Enhancing ACC support for sexual abuse survivors
ACC Media Release
16 October 2009
Enhancing ACC support for survivors of sexual abuse with a mental injury
• Changes reflect four years’ work
aimed at improving client outcomes
• ACC committed to working with sector to implement, review and refine changes
• New approach reflects evidence-based, best practice
From 27 October 2009, ACC will introduce some changes to enhance the way it manages sensitive claims – that is, claims for mental injury resulting from sexual abuse or sexual assault.
“The changes will initially apply to new claims only, and are designed to build on the level of care, understanding and support we currently provide to all clients who have survived the trauma of sexual abuse or assault but have a resulting mental injury,” says ACC’s Chief Executive, Dr Jan White.
• reduce the time it takes ACC to make claim decisions, so treatment and support can be started more promptly
• enable diagnosis of a client’s specific condition and needs earlier in the assessment phase, to enable the appropriate support to be identified
• provide greater focus on working towards clearly defined recovery goals, to enable clients to recover sooner and more successfully.
“As always, we will continue to match clients with the most appropriate health professional for their needs,” says Dr White. “Where possible, we’ll offer clients a choice of suitable practitioners in their region.
“ACC appreciates that sensitive claims need to be handled with the utmost care and sensitivity,” says Dr White. “Every effort will therefore be made to minimise the number of health professionals that a client needs to see during their assessment and treatment. However, this will be balanced against ensuring clients receive the assistance they need to make a successful recovery.”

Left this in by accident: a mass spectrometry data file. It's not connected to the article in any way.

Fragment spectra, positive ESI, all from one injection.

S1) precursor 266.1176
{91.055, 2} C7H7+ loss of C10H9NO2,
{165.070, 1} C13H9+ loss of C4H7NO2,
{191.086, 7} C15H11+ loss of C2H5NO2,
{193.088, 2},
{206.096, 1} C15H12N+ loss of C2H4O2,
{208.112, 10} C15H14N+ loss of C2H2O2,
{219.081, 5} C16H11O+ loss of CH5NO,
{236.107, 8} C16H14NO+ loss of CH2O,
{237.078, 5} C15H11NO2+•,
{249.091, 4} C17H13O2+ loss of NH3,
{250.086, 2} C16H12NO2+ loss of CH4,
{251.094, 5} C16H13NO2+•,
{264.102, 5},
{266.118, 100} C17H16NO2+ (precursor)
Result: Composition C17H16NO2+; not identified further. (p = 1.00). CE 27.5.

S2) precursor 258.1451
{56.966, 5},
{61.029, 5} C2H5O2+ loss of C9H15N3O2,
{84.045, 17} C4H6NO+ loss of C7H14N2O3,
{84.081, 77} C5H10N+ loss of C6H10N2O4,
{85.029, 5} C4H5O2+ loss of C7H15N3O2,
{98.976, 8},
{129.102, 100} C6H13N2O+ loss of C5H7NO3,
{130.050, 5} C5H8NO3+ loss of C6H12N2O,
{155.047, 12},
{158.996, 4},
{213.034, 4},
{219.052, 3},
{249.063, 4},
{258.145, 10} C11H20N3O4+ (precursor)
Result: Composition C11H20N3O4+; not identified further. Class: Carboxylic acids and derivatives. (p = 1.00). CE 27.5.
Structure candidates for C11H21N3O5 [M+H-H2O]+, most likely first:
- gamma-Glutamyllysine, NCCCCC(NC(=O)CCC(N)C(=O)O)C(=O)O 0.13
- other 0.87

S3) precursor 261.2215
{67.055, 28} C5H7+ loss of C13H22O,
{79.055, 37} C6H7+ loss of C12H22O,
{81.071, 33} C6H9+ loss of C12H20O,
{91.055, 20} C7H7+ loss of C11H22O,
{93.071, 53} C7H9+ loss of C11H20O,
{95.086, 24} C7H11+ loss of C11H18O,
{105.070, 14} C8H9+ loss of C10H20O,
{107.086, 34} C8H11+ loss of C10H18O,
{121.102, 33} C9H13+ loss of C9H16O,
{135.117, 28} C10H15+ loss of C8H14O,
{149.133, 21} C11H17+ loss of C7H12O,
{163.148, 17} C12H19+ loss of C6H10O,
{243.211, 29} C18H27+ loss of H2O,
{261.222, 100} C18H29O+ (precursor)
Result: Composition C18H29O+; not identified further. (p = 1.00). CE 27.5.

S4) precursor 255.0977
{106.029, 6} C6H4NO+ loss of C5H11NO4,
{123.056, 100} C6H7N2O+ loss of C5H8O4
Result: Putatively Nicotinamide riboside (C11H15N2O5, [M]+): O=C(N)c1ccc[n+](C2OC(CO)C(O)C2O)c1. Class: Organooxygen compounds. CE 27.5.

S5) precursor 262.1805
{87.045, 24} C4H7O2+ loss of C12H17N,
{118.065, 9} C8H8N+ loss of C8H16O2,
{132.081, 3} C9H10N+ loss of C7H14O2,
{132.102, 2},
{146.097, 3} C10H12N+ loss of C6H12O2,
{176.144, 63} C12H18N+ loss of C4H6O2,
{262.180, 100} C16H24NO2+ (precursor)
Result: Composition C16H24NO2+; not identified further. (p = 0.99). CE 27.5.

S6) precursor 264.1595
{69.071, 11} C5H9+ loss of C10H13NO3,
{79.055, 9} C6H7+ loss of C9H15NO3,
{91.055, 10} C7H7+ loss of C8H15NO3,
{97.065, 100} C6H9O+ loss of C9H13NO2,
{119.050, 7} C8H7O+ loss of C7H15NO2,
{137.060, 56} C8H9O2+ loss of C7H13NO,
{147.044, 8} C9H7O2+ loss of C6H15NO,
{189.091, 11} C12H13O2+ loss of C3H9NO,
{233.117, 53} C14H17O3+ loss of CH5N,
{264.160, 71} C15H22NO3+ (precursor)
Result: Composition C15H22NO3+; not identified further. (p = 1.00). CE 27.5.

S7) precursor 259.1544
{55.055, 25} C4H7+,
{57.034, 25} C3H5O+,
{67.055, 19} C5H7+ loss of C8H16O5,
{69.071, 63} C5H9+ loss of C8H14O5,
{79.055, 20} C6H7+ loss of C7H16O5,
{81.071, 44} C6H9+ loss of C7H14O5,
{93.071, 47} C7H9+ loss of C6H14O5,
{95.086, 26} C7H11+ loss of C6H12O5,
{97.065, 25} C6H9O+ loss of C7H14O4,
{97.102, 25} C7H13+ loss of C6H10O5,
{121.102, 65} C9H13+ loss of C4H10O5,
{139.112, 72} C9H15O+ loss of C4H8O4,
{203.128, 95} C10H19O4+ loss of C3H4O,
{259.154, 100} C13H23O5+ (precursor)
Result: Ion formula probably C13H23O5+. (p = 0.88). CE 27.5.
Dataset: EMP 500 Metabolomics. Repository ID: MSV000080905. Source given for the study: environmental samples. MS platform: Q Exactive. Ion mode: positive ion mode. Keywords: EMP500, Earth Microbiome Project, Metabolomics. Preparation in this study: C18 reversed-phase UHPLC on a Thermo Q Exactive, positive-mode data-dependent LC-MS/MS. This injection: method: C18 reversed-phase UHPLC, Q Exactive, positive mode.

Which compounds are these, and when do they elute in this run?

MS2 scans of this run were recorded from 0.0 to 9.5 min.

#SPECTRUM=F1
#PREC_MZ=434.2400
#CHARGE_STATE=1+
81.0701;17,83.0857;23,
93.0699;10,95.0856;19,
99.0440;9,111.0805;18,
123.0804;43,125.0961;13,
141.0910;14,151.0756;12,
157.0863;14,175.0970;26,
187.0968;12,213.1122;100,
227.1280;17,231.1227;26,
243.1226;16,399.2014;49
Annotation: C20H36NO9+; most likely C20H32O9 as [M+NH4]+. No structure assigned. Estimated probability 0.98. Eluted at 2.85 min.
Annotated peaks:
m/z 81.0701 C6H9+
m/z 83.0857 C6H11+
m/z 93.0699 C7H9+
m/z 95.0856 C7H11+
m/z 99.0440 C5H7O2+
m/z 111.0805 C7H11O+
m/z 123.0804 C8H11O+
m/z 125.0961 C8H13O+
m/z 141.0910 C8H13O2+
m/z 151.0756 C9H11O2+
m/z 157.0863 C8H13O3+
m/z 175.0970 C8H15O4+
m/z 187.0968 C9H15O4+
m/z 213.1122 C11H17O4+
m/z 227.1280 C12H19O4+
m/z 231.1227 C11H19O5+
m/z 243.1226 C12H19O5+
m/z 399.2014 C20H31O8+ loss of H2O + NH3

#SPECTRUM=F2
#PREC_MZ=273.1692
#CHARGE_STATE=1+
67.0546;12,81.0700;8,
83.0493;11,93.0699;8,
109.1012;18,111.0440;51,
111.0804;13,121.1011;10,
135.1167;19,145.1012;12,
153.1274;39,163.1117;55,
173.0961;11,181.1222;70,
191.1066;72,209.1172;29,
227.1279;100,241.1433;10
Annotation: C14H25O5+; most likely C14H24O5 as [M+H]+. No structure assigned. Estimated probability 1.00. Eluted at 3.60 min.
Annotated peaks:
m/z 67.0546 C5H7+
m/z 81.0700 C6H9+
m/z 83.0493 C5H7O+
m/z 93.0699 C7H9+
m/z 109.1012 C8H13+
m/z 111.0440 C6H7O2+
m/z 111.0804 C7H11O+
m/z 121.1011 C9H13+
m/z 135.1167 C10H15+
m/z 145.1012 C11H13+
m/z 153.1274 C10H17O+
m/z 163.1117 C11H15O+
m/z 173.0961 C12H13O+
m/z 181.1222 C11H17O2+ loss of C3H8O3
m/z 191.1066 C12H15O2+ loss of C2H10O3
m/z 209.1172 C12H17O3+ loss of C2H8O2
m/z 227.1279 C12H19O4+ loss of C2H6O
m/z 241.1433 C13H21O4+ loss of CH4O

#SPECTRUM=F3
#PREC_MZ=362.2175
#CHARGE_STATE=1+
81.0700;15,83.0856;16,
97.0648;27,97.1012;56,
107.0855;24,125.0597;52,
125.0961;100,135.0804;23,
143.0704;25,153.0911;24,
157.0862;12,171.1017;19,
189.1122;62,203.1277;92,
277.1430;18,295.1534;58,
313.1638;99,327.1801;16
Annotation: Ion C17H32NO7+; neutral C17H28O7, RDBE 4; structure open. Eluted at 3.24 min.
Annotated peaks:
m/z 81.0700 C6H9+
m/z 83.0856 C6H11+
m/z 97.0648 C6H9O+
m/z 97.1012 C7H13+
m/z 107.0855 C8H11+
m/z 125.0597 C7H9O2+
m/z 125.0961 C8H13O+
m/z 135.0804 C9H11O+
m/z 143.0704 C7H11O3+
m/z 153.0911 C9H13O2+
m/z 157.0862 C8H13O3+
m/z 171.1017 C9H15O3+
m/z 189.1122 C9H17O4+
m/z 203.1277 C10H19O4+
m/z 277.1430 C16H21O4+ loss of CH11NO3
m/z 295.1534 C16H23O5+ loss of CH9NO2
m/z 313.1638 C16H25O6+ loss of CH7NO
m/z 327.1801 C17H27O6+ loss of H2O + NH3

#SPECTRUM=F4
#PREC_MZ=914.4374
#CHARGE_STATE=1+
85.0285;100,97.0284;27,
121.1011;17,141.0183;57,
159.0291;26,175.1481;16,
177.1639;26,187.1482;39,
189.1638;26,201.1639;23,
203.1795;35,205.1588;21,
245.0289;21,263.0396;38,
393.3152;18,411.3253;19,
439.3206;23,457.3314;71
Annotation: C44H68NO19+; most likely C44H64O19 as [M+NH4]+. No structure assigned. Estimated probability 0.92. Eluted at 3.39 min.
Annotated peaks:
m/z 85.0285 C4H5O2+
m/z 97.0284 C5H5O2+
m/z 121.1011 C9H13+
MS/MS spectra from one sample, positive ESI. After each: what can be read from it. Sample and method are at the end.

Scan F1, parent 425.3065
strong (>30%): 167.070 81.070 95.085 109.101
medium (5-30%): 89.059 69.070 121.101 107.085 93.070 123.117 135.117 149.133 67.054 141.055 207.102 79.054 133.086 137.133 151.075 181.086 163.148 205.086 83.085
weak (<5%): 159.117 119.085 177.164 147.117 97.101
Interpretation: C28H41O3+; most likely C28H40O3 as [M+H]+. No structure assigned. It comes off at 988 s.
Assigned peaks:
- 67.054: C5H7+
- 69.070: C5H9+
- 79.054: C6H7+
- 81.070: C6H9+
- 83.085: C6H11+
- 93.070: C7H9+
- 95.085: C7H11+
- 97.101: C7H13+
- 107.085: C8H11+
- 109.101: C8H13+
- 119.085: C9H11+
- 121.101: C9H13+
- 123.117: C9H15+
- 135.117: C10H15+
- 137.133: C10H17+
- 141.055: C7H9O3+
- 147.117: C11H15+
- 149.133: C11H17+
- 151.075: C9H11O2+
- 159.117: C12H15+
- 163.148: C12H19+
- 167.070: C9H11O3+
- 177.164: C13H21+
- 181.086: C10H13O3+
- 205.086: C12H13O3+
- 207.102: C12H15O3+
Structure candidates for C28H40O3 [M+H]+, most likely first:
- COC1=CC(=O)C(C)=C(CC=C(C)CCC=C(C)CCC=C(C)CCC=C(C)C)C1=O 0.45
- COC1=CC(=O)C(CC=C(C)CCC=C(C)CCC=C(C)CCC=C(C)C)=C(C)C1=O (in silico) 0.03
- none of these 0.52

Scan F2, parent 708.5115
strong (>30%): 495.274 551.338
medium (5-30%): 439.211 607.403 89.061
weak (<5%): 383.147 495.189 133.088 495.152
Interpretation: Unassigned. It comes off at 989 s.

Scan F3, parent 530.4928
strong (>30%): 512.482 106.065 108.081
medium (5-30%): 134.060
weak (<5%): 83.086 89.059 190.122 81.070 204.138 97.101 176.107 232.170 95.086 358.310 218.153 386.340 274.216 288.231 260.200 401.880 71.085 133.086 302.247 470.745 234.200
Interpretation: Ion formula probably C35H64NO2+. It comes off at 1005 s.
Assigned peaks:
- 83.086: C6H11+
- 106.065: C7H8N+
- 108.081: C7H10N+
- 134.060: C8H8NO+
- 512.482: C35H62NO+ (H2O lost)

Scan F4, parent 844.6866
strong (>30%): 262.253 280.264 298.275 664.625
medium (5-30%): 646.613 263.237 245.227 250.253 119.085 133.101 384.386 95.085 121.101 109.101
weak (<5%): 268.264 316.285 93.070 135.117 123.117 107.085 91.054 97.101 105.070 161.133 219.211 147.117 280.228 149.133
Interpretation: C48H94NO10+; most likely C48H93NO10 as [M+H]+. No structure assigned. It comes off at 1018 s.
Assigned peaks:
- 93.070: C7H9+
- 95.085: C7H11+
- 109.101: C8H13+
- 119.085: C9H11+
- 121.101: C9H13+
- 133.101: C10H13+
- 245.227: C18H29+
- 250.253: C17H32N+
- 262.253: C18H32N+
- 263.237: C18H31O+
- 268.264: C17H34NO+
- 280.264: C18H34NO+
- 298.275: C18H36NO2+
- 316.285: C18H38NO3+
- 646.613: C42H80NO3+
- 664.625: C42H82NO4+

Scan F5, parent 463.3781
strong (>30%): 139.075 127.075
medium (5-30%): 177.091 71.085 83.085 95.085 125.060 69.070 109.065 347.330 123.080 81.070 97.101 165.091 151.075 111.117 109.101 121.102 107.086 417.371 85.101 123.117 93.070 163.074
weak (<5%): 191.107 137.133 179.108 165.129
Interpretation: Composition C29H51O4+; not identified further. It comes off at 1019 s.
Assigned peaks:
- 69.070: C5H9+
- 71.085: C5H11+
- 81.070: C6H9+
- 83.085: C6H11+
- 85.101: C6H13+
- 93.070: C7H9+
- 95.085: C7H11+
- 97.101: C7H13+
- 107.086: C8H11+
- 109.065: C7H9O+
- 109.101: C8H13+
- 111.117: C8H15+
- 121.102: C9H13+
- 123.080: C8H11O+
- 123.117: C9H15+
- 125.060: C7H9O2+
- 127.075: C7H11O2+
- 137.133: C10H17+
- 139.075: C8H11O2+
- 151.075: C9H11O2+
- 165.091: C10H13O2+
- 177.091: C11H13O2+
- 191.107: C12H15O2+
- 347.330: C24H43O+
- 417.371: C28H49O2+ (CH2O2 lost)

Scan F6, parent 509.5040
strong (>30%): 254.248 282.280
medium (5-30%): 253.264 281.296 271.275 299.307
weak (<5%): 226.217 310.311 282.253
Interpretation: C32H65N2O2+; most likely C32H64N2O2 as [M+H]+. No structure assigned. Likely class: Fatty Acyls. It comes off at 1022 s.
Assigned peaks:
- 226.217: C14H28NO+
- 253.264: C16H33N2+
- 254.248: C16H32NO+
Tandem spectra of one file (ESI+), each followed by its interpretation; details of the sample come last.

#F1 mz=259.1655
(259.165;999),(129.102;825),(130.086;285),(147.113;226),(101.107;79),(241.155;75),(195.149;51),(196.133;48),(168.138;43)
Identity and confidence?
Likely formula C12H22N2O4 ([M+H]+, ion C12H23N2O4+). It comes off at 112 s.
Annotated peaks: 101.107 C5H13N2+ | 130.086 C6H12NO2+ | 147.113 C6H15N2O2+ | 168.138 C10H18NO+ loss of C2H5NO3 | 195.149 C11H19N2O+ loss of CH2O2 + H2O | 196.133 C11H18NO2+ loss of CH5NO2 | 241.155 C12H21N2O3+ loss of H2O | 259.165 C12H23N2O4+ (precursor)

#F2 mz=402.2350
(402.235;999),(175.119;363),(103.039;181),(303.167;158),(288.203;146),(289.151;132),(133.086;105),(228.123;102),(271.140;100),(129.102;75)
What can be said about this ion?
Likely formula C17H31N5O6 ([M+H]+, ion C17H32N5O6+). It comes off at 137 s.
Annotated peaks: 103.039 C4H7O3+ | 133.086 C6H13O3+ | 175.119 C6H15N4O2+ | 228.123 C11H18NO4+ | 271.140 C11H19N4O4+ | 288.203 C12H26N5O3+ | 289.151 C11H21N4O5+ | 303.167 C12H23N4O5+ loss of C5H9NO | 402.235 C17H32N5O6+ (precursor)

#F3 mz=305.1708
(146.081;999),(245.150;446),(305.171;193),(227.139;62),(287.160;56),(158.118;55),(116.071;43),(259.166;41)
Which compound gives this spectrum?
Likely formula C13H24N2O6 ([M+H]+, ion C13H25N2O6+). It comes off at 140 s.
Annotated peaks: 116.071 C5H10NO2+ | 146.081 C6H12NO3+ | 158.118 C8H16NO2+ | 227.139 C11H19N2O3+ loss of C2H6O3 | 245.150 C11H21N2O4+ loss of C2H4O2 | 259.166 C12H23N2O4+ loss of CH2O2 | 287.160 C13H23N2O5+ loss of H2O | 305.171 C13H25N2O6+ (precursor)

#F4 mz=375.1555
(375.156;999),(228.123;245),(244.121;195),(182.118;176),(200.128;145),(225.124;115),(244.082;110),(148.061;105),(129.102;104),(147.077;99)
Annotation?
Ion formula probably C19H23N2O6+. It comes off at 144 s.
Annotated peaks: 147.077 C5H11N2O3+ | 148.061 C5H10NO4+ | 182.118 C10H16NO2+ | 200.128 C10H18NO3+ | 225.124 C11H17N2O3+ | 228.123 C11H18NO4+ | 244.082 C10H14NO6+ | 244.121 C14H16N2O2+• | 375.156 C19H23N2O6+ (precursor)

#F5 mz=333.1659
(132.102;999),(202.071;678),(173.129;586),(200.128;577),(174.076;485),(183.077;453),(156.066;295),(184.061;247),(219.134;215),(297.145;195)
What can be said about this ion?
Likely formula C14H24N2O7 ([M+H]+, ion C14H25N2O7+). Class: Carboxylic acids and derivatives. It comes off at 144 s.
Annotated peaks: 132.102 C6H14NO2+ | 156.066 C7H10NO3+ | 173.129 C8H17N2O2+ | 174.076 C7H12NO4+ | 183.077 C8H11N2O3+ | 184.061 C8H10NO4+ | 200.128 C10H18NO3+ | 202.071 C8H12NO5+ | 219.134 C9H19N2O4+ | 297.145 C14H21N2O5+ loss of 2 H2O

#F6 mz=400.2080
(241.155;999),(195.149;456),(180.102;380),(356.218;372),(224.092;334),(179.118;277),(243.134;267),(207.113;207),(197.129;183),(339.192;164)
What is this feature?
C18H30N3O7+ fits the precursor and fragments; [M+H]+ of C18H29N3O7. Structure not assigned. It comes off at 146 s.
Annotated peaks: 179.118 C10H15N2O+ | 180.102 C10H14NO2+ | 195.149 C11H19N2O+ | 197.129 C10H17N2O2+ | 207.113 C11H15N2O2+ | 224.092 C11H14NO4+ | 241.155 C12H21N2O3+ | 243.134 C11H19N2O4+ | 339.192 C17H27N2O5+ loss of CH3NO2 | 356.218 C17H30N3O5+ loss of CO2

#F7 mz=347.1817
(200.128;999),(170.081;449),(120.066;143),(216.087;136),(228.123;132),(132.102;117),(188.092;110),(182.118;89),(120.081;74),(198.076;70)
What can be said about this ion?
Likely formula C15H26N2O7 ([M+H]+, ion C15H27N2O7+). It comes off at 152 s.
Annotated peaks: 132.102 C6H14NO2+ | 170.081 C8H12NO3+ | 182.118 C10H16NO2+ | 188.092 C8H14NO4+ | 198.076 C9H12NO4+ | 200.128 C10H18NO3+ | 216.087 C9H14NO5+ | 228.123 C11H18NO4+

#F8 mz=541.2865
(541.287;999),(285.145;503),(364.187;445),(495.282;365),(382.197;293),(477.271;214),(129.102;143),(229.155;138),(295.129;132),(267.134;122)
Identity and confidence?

An important feature of the changes is that they will focus on providing clinically-based treatment over a shorter timeframe (typically around 16 treatment sessions).
“This is because research shows this achieves the best outcomes for clients,” says Dr White. She stresses, however, that “There is no treatment cap, and clients needing longer-term support will continue to have access to this.
“ACC is committed to working with health professionals and the wider sector to review its new approach, and keep improving the service it provides to clients with a sensitive claim. We’re also about to start work on enhancing specific treatment and support processes for Māori, children and those with an intellectual disability.”
The enhancements planned from 27 October 2009 are underpinned by new guidelines developed by Massey University.
“These guidelines represent a significant landmark in the treatment of mental injury resulting from sexual abuse,” says Dr White, “because they’re developed by New Zealanders for New Zealanders; are evidence-based; and the product of four years’ extensive research and consultation.”
To ensure health professionals are fully informed about the changes, ACC will supply them with information packs.
By law, ACC can only accept sensitive claims from those diagnosed with a mental injury resulting from the sexual abuse they’ve suffered. Other agencies are available to assist sexual abuse survivors who have not developed a diagnosed mental injury.
Concerned clients or victims of sexual assault or abuse, or their family or friends, can contact ACC directly on a freephone number (0508 222 233) or by email (firstname.lastname@example.org). ACC will run a series of advertisements in metropolitan and regional newspapers this weekend (17 and 18 October 2009) to alert people to these details.